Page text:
Conrad Harris is our protagonist, along with his squad of, in Hudson from Alien’s words, ultimate badasses. The narrative is a first person construction. Harris is our anchor and window into the world. We drop in with Harris and watch as he and his team grow, as the legend and mythology surrounding them expands. The characters are well fleshed out, sympathetic and avoid the sticky tendencies of awkwardness when drawing from sub-cultural influences.

Harris’ Legion is varied and incredibly fun. The dynamic is of intrinsic importance because Sawyer inundates the novel with sources of conflict, and it simply doesn’t work if you don’t care about these guys and girls. I was invested quickly and I couldn’t stop turning pages. I simply had to know where it was going. The book interweaves timelines for Harris. Flashbacks provide the exposition for Harris’ history and inform his present. Sawyer builds significant sympathy for Harris as a character there, in addition to characters from his past, which impact upon the present day narrative. It all serves a purpose and the changes of pace did very little to hinder my immersion, which is always a risk with contrasting time-lines.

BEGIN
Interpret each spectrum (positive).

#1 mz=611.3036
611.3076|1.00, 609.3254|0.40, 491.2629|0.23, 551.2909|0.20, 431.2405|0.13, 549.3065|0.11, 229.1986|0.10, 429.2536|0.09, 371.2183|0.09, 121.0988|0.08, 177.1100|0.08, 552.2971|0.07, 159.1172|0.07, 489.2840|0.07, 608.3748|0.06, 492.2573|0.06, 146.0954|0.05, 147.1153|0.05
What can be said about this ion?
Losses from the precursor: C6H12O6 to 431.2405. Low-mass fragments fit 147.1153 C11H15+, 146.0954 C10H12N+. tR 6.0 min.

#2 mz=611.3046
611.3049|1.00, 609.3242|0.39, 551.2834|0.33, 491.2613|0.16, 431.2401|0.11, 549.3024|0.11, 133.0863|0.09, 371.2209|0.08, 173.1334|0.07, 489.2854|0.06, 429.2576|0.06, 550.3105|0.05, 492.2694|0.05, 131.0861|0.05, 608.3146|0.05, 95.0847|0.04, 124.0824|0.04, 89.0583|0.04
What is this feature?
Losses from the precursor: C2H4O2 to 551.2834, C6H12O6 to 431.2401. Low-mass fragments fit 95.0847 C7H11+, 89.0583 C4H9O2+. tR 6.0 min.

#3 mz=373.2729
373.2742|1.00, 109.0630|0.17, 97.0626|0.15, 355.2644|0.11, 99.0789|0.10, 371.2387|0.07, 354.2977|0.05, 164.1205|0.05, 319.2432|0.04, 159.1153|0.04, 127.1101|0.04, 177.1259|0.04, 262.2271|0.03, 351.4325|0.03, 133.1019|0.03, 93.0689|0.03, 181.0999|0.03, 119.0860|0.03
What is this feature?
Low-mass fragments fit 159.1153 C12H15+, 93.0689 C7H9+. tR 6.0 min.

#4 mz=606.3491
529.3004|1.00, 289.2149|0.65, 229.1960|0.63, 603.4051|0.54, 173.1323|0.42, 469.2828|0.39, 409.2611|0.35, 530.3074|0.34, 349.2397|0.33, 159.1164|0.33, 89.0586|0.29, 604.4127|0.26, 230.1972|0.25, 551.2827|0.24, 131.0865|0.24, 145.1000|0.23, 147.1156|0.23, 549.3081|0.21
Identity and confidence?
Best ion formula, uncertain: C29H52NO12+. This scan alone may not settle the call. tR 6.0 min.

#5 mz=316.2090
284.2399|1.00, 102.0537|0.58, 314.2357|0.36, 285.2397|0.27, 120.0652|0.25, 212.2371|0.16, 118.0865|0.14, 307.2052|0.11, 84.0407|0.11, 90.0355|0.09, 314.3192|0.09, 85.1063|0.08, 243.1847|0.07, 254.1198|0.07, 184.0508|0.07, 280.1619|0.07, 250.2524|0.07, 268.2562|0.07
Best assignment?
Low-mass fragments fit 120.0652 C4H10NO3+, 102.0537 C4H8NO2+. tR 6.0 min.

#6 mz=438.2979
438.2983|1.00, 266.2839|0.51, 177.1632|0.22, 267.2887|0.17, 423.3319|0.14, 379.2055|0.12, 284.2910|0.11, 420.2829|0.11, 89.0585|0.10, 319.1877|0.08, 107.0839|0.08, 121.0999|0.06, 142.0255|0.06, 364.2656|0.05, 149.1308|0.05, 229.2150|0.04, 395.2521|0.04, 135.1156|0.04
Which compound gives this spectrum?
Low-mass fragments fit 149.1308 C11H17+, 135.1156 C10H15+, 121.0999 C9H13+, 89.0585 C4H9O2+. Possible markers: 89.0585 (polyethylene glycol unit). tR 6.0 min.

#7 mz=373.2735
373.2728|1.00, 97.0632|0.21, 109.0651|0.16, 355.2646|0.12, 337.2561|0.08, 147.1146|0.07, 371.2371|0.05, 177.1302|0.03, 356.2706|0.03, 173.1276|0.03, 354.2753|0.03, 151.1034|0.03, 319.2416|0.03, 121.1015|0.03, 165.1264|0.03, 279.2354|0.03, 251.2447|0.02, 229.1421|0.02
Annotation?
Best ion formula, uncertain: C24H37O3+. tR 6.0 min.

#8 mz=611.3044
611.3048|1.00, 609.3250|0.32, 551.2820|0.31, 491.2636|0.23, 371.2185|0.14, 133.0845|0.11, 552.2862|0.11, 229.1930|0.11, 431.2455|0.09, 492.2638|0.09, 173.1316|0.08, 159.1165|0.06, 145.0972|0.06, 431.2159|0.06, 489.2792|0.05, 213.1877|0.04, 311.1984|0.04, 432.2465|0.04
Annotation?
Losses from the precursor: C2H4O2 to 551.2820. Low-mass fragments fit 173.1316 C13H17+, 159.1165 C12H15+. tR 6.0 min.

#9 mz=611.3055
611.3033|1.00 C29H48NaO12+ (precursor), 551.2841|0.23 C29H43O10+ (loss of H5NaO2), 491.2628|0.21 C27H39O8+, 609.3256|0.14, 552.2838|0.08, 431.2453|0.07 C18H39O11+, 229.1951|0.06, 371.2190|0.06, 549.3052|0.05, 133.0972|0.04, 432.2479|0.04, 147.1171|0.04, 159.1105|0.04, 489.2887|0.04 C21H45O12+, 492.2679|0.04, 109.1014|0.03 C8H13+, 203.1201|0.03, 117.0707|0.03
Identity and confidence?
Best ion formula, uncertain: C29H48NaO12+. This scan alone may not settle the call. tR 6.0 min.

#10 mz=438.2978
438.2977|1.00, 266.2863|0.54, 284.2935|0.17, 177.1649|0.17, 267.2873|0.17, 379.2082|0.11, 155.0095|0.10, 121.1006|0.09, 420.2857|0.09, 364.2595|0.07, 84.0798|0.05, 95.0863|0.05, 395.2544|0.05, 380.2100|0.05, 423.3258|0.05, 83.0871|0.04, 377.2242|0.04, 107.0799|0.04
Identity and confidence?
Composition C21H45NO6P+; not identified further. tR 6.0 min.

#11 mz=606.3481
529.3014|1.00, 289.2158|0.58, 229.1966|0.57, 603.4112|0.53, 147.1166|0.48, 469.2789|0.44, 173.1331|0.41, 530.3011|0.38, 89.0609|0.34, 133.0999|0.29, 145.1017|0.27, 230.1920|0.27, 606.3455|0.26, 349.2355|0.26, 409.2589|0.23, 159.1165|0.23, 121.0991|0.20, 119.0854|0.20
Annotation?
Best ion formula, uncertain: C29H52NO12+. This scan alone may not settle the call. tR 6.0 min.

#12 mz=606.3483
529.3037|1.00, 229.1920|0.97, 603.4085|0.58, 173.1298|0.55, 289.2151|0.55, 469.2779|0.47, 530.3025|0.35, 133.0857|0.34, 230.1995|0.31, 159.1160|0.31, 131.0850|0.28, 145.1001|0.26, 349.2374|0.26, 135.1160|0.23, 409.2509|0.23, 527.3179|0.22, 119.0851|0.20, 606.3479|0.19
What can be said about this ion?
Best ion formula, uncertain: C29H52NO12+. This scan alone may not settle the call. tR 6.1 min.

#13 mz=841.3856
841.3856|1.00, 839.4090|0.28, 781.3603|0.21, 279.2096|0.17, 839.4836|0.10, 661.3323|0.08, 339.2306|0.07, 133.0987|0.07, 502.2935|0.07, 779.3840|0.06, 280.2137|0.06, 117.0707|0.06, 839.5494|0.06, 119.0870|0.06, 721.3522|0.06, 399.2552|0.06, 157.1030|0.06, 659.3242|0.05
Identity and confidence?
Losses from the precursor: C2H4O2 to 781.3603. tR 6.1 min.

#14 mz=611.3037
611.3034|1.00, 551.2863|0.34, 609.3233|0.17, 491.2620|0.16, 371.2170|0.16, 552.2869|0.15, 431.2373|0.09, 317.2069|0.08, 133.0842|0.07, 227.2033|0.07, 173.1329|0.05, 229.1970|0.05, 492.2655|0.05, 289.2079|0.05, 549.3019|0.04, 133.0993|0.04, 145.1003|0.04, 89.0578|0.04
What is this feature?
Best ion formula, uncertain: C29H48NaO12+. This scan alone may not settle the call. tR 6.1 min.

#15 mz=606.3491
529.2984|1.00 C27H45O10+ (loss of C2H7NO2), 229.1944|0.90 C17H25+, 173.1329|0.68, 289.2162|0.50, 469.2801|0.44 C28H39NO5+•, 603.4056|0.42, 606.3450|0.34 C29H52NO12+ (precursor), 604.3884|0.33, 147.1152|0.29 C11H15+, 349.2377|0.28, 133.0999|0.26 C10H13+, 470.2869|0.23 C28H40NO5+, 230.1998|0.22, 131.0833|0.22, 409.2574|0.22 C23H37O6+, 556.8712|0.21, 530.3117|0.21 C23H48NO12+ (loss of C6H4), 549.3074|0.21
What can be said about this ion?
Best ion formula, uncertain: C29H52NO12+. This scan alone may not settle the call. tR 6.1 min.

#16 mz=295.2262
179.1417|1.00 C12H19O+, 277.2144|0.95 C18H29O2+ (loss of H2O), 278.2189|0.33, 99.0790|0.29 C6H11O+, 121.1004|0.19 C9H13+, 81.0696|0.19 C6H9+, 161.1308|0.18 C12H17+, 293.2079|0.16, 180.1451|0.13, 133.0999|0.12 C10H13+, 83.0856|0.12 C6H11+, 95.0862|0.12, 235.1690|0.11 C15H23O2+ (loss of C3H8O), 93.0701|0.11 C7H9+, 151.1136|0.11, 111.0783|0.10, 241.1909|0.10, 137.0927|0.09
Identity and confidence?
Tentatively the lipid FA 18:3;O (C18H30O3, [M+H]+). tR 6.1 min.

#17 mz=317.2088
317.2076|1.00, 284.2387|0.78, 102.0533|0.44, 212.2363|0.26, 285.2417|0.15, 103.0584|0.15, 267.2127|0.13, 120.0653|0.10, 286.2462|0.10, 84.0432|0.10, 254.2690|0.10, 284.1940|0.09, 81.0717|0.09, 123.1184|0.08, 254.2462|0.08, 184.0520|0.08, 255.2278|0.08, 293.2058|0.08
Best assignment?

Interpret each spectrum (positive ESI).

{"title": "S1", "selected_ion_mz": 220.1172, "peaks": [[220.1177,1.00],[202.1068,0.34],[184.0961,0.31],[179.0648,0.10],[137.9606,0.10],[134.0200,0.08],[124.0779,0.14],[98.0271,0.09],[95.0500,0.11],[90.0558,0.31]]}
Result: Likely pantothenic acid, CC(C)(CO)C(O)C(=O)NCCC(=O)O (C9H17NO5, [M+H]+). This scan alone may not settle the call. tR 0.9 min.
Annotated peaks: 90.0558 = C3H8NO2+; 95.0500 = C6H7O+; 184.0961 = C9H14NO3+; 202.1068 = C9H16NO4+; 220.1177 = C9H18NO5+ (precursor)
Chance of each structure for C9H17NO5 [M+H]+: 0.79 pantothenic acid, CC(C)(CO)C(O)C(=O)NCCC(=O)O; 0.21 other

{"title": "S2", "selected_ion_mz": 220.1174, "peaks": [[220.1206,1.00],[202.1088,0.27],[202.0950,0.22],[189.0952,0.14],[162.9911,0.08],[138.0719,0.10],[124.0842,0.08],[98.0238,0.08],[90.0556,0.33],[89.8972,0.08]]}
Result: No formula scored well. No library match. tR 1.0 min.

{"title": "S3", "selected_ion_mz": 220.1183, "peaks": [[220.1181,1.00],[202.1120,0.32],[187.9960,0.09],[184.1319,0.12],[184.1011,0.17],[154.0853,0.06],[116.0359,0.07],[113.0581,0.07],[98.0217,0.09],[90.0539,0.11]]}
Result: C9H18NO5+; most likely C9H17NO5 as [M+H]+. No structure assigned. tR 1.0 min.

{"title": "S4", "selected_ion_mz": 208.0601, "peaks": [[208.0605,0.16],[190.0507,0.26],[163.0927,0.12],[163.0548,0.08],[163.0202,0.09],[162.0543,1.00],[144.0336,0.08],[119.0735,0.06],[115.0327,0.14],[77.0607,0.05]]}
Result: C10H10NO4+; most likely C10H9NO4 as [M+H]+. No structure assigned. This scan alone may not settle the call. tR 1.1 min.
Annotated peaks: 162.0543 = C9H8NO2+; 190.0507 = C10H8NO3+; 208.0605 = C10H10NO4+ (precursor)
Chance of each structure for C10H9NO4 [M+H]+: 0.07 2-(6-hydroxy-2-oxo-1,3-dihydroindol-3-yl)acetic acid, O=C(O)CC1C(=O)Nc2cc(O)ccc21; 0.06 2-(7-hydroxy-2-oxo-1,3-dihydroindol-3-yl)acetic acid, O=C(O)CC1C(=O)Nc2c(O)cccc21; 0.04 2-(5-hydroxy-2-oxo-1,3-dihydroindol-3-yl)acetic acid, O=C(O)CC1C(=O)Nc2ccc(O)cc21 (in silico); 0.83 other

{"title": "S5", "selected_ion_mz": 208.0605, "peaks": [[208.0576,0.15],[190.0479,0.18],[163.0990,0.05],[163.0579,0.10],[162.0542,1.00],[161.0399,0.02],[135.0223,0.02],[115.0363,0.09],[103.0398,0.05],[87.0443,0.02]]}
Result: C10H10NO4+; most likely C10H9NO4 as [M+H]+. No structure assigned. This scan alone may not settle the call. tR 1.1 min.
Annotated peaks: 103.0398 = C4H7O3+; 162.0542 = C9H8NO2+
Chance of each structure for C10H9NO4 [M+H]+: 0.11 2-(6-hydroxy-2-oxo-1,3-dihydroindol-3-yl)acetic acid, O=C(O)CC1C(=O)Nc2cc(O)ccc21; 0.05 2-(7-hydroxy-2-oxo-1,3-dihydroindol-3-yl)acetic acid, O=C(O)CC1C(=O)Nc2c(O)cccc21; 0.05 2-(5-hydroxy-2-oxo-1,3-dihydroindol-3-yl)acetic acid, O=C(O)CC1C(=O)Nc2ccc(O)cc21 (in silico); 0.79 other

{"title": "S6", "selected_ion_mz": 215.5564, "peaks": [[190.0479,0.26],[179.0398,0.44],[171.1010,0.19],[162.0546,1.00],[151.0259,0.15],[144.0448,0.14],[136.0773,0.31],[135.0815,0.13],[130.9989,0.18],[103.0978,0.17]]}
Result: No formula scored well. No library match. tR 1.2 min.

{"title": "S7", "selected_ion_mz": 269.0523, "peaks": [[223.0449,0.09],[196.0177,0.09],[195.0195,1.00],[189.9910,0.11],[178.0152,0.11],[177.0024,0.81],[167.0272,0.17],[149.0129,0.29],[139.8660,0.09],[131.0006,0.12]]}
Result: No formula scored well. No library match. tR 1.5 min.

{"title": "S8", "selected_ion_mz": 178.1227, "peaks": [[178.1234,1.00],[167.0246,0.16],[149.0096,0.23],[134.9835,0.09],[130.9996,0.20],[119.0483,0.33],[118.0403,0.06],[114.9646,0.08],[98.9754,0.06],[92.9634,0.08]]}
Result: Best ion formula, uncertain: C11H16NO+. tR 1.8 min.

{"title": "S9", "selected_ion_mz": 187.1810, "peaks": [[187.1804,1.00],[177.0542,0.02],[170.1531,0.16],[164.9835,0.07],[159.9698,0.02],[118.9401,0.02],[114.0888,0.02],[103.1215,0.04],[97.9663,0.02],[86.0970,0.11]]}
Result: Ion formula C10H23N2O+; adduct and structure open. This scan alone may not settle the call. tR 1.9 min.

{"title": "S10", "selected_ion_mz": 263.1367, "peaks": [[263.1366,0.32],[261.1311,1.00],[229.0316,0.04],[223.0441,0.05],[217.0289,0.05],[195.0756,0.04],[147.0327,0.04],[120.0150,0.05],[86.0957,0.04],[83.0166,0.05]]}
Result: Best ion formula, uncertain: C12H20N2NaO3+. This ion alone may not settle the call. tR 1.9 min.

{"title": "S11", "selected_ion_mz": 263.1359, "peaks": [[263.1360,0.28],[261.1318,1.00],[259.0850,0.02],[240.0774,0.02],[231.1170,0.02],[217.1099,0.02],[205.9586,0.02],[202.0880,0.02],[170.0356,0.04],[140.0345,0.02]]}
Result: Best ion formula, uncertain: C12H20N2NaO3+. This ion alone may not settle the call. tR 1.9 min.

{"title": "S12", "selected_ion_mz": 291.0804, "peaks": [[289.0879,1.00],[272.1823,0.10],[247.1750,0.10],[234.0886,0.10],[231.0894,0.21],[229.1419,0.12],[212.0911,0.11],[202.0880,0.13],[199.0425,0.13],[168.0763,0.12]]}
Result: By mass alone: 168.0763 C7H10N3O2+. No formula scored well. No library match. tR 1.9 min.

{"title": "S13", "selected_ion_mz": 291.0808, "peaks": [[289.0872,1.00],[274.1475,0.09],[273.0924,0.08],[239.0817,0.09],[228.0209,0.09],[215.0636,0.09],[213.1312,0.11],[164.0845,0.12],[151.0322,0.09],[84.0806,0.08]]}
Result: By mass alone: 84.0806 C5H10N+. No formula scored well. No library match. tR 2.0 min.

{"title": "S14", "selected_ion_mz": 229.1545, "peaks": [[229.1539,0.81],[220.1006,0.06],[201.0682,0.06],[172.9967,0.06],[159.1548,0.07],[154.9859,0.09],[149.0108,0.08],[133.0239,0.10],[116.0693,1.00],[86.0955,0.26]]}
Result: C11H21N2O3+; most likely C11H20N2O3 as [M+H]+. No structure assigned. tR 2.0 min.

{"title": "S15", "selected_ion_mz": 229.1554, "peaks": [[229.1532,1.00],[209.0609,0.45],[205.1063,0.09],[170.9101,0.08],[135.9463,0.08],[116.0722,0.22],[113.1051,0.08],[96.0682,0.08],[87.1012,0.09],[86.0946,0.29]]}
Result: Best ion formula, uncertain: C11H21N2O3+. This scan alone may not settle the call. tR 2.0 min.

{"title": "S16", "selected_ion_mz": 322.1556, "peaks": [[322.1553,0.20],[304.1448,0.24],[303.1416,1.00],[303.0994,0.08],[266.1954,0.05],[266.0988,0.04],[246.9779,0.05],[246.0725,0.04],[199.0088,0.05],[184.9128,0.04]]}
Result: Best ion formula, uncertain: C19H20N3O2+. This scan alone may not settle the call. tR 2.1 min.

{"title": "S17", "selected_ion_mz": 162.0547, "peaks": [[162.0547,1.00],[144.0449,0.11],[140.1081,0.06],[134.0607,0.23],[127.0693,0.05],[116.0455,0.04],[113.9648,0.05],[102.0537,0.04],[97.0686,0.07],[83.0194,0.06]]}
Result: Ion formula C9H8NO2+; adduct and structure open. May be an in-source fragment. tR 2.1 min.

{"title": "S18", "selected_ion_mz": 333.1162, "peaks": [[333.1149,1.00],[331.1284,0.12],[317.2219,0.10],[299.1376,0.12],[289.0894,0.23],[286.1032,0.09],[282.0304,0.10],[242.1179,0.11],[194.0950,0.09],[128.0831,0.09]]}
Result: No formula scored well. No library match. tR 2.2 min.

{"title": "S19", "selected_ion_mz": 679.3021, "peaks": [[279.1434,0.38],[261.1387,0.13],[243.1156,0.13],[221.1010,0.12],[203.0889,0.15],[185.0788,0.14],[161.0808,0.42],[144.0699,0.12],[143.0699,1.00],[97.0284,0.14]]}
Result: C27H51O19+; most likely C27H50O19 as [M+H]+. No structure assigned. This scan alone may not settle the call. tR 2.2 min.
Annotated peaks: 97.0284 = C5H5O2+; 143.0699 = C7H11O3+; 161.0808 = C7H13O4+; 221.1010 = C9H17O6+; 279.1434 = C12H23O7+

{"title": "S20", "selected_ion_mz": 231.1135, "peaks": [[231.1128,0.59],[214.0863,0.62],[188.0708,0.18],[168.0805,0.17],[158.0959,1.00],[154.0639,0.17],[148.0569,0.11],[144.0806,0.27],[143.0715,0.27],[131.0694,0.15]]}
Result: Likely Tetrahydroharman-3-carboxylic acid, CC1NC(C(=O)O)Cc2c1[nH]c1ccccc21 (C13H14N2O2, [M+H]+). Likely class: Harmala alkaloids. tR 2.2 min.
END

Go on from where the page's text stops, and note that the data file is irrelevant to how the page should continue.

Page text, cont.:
The book’s backdrop details the post-interstellar hegemonies of human civilisation. The Alliance forms the home and affiliation of Harris and his team. The Directorate is a block of power that opposes the Alliance in human space, a violent, aggressive and manipulative collection of human states. The final major block of power is the alien threat, the Krell Collective, who have, previous to the first novel, been manoeuvred into an uneasy truce with the Alliance. There is now a quarantine zone between human space and Krell space, but conflict still rages within it. The Krell don’t appear to care much for diplomacy. The quarantine zone has become Harris’ stomping ground.